Vinca Minor, opening shop in April,

still lights on in the third week of May.

Some Forget-Me-Nots, like blue-eyed lovers.

 

No, I think, I never will.

Even the seeded grass from the city’s contractor

grew long green threads along the new white sidewalk,

though she will never see it

never set foot on its hard-hearted face.

 

Whoever you have,

love them.

You never know when

they will disappear.

Robert Knox is a poet, fiction writer, Boston Globe correspondent, and a contributing editor for the online poetry journal Verse-Virtual. His poems have appeared in journals such as The American Journal of Poetry, New Verse News, Unlikely Stories, and others.

What It Means To Be Beautiful

There is a planet with a moon

inside my water bottle. A breeze

makes small faces, expressions

of surprising love, I thank you.

Thank you for your nightly visits,

your gentle calls. Borrowed light alone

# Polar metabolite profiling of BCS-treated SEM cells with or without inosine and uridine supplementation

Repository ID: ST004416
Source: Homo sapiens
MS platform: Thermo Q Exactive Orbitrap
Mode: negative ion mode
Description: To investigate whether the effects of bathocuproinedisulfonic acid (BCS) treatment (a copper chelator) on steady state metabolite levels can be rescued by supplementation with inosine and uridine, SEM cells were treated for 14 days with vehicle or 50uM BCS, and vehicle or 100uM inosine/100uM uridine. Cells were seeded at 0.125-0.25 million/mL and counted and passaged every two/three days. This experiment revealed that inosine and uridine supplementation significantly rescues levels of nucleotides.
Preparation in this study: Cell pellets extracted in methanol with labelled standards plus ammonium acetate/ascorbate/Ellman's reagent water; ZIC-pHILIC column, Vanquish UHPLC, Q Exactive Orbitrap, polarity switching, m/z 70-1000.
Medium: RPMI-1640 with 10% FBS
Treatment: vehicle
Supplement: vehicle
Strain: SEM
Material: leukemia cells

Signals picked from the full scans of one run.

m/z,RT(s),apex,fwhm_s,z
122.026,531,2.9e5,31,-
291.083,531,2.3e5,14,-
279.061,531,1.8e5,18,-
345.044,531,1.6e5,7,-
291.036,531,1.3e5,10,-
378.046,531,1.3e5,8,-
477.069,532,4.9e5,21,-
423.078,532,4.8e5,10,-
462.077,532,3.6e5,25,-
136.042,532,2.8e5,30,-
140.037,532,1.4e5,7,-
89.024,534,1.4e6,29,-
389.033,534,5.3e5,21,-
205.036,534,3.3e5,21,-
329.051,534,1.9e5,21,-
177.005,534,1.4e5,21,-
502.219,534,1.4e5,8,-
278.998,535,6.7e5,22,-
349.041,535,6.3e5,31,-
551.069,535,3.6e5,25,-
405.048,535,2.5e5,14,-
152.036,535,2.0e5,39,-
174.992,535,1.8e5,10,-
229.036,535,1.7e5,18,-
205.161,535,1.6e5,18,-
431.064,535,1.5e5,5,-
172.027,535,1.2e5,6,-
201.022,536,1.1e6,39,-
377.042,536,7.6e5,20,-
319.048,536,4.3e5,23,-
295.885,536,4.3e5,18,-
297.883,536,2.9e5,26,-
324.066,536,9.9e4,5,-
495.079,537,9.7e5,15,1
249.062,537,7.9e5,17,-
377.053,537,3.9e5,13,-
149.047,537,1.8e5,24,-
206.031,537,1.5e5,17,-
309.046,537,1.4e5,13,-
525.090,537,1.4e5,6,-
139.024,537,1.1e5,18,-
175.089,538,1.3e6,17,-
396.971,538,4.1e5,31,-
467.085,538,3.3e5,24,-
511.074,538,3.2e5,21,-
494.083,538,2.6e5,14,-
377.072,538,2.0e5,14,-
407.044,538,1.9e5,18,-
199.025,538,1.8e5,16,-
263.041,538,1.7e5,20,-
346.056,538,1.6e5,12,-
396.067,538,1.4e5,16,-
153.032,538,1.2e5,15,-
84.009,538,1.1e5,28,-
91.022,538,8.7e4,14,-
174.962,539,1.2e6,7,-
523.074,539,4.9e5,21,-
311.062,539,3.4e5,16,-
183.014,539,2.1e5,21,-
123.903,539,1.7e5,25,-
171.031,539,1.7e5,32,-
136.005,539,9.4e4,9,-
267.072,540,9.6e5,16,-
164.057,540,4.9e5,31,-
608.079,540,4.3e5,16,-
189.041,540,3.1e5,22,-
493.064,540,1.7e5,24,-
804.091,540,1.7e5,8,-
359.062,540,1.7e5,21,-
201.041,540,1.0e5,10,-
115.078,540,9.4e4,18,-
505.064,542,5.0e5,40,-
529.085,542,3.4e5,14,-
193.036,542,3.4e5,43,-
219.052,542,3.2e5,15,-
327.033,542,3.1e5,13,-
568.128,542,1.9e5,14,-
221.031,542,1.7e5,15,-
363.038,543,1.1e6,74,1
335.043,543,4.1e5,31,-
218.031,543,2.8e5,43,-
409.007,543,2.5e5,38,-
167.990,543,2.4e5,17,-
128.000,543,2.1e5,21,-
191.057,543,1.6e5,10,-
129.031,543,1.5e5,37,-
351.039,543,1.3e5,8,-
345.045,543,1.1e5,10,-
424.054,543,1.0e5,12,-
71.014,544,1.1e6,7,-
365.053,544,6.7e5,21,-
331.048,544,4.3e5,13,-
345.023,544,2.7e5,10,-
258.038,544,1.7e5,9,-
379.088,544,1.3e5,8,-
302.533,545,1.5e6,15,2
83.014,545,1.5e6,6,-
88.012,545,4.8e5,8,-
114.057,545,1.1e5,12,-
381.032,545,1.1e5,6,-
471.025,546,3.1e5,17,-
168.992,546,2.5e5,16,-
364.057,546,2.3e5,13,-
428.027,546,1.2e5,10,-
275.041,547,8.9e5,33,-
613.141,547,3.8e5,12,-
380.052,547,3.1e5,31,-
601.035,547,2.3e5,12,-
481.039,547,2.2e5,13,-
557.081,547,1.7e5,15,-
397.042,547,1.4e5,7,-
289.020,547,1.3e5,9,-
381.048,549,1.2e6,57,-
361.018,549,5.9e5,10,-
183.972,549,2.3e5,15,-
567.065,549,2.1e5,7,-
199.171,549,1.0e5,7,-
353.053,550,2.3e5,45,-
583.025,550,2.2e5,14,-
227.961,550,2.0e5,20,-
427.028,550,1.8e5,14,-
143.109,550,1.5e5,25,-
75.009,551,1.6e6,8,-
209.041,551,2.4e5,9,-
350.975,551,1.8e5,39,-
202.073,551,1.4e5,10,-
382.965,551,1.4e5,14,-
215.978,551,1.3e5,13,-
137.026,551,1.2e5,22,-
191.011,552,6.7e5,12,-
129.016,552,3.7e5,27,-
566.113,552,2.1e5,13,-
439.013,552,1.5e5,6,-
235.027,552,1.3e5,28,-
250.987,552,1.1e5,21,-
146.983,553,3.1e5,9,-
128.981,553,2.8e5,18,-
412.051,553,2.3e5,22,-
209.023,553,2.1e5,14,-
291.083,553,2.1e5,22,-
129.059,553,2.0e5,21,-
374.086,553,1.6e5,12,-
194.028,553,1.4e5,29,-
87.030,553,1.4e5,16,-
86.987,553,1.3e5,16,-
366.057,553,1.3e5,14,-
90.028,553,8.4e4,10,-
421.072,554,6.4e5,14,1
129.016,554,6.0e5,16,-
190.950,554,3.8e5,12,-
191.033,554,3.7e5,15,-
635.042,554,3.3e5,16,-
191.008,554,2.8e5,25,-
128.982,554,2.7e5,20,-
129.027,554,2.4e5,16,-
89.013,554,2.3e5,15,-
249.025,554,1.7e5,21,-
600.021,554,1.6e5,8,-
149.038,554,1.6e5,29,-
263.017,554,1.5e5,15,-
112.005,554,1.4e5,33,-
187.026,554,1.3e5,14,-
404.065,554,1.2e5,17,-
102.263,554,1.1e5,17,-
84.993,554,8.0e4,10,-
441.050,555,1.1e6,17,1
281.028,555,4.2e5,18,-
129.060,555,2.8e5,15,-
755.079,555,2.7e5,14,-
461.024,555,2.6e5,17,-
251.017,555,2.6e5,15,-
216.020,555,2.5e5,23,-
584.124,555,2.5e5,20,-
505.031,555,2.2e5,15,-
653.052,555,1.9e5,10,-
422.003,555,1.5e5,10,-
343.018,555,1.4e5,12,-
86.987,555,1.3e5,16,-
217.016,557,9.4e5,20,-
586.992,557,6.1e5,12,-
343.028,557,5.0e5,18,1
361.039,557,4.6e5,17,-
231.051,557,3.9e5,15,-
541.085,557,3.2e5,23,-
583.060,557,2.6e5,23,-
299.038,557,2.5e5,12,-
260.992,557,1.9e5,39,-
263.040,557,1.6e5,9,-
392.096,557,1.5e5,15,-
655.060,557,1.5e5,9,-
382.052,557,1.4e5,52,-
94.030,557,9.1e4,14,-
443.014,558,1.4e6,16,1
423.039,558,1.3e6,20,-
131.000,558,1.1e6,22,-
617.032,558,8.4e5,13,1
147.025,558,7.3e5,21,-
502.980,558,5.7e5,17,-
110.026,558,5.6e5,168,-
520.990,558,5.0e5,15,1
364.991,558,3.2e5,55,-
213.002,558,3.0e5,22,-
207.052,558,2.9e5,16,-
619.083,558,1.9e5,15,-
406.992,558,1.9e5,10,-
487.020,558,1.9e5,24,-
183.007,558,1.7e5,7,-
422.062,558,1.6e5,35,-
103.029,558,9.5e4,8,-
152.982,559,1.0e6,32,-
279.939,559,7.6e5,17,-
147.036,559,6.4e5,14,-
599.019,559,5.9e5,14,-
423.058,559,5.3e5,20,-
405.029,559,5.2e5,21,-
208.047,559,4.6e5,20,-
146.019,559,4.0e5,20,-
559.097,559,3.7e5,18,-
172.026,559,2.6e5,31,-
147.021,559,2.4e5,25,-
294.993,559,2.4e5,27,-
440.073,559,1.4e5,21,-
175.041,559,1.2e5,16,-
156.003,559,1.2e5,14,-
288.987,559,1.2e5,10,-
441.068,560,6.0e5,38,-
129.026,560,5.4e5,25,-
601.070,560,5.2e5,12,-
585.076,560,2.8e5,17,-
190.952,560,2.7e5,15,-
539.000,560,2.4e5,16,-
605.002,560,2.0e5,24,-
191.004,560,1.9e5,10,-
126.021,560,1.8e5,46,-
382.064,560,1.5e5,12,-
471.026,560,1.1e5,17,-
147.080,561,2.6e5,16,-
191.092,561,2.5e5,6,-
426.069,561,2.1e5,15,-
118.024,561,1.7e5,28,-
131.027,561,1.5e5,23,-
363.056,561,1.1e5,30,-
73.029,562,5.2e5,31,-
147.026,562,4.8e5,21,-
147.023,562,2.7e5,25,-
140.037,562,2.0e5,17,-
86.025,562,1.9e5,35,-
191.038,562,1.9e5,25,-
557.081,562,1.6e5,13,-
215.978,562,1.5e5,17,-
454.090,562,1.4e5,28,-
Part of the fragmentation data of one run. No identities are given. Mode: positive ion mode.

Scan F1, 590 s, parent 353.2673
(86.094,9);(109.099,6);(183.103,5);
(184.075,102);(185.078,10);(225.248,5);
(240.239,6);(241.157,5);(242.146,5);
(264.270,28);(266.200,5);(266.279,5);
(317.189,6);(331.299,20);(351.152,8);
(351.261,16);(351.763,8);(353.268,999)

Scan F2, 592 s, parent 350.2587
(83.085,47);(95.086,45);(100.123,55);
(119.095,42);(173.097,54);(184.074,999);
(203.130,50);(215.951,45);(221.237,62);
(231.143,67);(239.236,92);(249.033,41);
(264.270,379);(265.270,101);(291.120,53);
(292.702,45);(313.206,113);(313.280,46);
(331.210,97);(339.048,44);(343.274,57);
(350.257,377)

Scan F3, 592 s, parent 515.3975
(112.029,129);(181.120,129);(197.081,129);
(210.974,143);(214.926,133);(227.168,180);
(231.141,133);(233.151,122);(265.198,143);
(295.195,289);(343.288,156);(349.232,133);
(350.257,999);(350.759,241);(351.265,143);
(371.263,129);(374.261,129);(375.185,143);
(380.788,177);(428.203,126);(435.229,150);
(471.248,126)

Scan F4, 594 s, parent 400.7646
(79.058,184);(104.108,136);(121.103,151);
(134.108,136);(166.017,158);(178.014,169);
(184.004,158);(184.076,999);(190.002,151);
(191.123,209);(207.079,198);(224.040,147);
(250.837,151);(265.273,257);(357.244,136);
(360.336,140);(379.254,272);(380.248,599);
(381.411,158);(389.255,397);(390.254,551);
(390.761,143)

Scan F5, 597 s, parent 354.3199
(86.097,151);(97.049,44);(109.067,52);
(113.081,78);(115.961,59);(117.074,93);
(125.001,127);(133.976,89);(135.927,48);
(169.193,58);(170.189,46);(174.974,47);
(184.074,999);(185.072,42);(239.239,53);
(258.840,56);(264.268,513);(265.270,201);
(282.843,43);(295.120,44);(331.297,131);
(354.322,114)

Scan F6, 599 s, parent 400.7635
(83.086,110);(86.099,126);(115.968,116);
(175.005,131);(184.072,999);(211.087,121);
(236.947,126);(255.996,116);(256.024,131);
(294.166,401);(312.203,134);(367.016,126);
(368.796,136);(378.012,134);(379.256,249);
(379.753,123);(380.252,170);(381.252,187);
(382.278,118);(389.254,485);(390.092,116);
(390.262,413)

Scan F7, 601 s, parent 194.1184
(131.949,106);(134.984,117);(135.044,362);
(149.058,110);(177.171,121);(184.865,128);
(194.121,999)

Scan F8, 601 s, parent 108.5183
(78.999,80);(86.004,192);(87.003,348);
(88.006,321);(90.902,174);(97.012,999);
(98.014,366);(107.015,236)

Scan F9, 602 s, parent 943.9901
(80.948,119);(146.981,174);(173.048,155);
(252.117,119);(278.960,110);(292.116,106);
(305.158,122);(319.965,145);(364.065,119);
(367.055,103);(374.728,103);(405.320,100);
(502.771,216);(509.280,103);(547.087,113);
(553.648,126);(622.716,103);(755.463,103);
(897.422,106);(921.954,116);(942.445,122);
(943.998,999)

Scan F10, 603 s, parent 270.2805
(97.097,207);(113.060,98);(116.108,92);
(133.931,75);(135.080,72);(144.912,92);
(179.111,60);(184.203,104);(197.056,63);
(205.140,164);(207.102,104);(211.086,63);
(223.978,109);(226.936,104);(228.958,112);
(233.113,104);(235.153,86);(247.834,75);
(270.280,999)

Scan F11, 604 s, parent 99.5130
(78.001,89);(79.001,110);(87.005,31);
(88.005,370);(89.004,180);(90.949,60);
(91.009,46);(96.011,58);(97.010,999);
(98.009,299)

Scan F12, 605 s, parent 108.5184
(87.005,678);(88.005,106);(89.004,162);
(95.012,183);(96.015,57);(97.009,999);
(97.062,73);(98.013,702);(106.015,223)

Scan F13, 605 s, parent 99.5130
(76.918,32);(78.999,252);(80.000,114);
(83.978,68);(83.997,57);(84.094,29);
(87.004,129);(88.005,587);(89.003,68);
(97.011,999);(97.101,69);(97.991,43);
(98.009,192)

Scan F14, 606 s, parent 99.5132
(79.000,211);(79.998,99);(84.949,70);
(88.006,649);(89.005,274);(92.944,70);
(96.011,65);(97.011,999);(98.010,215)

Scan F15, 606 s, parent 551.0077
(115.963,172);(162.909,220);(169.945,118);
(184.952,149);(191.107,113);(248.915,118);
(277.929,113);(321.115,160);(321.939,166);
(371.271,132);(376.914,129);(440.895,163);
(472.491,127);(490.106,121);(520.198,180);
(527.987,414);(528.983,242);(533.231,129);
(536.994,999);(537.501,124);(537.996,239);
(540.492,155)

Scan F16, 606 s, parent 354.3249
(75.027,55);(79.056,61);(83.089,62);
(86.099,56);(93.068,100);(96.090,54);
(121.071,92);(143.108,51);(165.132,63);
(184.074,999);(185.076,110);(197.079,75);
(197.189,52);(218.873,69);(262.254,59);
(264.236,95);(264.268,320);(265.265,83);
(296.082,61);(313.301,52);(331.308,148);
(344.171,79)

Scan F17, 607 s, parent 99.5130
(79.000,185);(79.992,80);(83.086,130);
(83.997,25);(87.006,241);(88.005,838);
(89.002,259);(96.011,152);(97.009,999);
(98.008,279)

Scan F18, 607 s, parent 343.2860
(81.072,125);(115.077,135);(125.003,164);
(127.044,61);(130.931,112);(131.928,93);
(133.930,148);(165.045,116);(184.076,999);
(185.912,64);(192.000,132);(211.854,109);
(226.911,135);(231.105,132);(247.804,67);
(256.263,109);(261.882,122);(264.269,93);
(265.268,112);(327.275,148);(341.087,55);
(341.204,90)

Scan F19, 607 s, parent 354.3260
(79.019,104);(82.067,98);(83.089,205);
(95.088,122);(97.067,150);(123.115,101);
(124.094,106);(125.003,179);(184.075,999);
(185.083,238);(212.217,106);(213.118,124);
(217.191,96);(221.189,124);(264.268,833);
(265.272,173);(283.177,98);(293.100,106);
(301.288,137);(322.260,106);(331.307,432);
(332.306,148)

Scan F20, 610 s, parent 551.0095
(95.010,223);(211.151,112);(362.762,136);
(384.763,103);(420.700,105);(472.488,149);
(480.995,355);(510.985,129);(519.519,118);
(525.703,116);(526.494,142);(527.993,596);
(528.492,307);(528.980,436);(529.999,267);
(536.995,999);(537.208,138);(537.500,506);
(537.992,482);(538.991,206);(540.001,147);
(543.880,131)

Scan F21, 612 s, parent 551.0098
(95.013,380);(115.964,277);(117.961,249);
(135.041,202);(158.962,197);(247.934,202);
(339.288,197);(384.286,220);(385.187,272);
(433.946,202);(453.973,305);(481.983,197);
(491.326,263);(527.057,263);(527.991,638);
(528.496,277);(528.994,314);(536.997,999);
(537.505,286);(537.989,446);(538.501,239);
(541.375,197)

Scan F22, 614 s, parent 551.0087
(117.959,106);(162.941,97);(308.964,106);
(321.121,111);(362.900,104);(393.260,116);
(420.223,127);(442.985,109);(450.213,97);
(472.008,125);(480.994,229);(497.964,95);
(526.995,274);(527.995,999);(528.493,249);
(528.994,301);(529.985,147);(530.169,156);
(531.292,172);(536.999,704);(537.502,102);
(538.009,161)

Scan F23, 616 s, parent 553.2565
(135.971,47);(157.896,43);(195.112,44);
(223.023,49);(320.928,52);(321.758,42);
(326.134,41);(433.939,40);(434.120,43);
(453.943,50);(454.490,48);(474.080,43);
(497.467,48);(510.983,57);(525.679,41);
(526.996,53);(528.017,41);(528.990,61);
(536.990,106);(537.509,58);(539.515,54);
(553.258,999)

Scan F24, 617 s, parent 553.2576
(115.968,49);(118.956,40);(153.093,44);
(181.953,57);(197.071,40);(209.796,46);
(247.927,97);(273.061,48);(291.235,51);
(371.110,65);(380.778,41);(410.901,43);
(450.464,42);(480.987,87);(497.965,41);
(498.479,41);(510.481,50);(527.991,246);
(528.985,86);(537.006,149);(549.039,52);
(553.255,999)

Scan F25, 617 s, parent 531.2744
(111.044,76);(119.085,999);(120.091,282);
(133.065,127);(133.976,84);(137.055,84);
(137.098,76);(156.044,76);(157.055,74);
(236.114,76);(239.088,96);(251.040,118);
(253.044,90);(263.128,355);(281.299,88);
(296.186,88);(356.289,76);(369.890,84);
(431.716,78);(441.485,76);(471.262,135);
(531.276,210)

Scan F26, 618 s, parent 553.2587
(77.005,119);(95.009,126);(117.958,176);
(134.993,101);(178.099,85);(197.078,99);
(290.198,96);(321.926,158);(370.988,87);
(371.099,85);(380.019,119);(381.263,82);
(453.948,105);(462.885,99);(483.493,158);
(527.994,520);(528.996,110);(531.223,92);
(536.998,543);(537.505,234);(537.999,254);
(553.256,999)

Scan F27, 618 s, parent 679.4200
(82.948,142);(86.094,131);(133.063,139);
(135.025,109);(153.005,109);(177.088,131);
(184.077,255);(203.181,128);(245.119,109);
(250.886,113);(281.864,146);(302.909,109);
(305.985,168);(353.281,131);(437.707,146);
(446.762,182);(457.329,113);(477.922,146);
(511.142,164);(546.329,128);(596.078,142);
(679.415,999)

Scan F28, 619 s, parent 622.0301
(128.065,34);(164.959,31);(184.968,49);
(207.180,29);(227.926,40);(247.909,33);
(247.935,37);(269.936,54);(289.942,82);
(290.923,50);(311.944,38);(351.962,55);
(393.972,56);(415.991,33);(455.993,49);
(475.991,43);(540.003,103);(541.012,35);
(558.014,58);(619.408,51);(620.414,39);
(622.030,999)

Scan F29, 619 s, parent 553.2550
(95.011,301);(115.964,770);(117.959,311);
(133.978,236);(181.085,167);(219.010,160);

can’t make out in this house. This clutter —

the catch-all for my life.

I feel your glare of disapproval.

Come closer. The night

in your eye is a shade colder. Why

does everything have to be beautiful?

I don’t trust it. Let’s go

ruin something.

 

First Published in One Art: A Journal for Poetry.

Ilari Pass has work appearing or forthcoming in Rat’s Ass Review, As It Ought To Be, Paterson Literary Review, Triggerfish Critical Review, Common Ground Review, JuxtaProse, Drunk Monkeys, Sledgehammer Lit, Free State Review, The American Journal of Poetry, and others.

Parallel

If parallel universes exist

Then it may be true